Wisconsin enrollment in the Affordable Care Act exchange is outpacing enrollment last year, though sign-up ends Friday, six weeks shorter than the last enrollment period.
Meanwhile, state officials are looking at seeking a federal waiver to let the state set up its own system for insurance under the health law, as other states have done.
Wisconsin’s “Obamacare” marketplace, which has more insurers than most states, is seeing average premium increases of 36 percent, has few plans in some counties and lost some carriers, requiring about 75,000 people to find new options, said J.P. Wieske, deputy commissioner of insurance.
“We’ve got an early warning, and we’re trying to take action before it gets much worse,” Wieske said Wednesday at a talk sponsored by Wisconsin Health News.
From Nov. 1 to Dec. 9, more than 128,000 state residents selected a plan at healthcare.gov, the federal government said Wednesday.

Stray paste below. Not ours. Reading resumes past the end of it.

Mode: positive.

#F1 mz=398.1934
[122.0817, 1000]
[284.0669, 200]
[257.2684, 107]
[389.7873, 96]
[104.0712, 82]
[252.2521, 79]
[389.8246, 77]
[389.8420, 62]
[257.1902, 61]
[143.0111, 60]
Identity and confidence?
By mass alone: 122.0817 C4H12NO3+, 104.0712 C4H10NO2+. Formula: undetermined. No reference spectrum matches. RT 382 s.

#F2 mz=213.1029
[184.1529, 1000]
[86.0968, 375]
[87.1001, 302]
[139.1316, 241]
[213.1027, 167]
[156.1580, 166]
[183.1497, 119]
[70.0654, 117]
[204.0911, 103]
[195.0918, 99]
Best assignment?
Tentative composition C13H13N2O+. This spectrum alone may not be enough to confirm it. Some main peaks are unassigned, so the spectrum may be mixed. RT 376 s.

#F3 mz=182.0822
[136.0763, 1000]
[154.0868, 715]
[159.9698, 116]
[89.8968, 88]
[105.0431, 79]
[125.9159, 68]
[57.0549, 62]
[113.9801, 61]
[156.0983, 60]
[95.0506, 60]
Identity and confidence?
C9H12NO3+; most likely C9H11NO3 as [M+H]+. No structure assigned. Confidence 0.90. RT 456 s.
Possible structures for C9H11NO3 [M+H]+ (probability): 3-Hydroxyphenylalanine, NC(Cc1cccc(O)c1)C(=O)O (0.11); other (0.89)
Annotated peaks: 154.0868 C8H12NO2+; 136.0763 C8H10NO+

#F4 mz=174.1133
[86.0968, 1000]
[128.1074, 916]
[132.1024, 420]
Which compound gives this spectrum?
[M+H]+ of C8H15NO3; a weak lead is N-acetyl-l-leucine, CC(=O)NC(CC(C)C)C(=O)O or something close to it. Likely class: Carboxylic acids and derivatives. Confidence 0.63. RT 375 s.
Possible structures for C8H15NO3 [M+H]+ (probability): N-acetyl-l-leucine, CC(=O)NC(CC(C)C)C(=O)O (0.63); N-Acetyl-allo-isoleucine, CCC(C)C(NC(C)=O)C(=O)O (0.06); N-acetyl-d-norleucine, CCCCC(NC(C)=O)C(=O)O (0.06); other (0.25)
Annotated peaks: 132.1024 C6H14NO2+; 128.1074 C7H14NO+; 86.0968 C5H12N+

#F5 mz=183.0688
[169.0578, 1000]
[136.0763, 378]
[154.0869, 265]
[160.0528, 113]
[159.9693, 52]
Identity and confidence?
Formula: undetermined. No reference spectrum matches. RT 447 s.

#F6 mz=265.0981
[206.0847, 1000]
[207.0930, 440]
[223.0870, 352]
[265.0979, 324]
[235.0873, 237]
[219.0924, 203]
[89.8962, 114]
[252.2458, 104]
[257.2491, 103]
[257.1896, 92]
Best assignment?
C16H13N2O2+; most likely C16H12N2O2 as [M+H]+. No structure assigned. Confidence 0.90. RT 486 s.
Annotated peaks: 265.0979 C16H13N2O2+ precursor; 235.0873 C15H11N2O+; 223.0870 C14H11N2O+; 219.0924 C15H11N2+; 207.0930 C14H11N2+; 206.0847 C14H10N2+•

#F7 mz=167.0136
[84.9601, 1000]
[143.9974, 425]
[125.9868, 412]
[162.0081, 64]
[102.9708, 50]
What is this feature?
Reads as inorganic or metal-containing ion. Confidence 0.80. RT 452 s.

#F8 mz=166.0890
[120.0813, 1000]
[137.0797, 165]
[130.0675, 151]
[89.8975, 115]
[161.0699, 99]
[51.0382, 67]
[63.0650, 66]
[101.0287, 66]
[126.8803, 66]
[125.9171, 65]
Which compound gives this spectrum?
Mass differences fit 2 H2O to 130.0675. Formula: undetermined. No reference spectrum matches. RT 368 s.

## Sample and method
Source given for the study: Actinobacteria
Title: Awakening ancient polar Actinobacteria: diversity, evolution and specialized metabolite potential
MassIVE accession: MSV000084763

As of Dec. 10 last year, fewer than 118,000 people had signed up. That enrollment period lasted until the end of January, while this year’s ends Friday.
Wieske said he expected the total number of people who sign up and pay for coverage next year will be pretty close to this year’s total, about 211,000.
Gov. Scott Walker’s administration is talking about submitting a “1332 waiver” to find alternative ways to provide affordable insurance. Alaska, Hawaii, Minnesota and Oregon have received approval for such waivers, and other states have applied for or are considering them.
Wisconsin’s waiver could ask to set up reinsurance, which helps insurance companies pay for high-cost cases, or re-establish a program similar to a high-risk pool, among other possibilities, Weiske said.
The goal is to implement the new approach by 2019, he said. But that might not be possible because the state is still studying the idea, and federal review usually takes about nine months, Weiske said.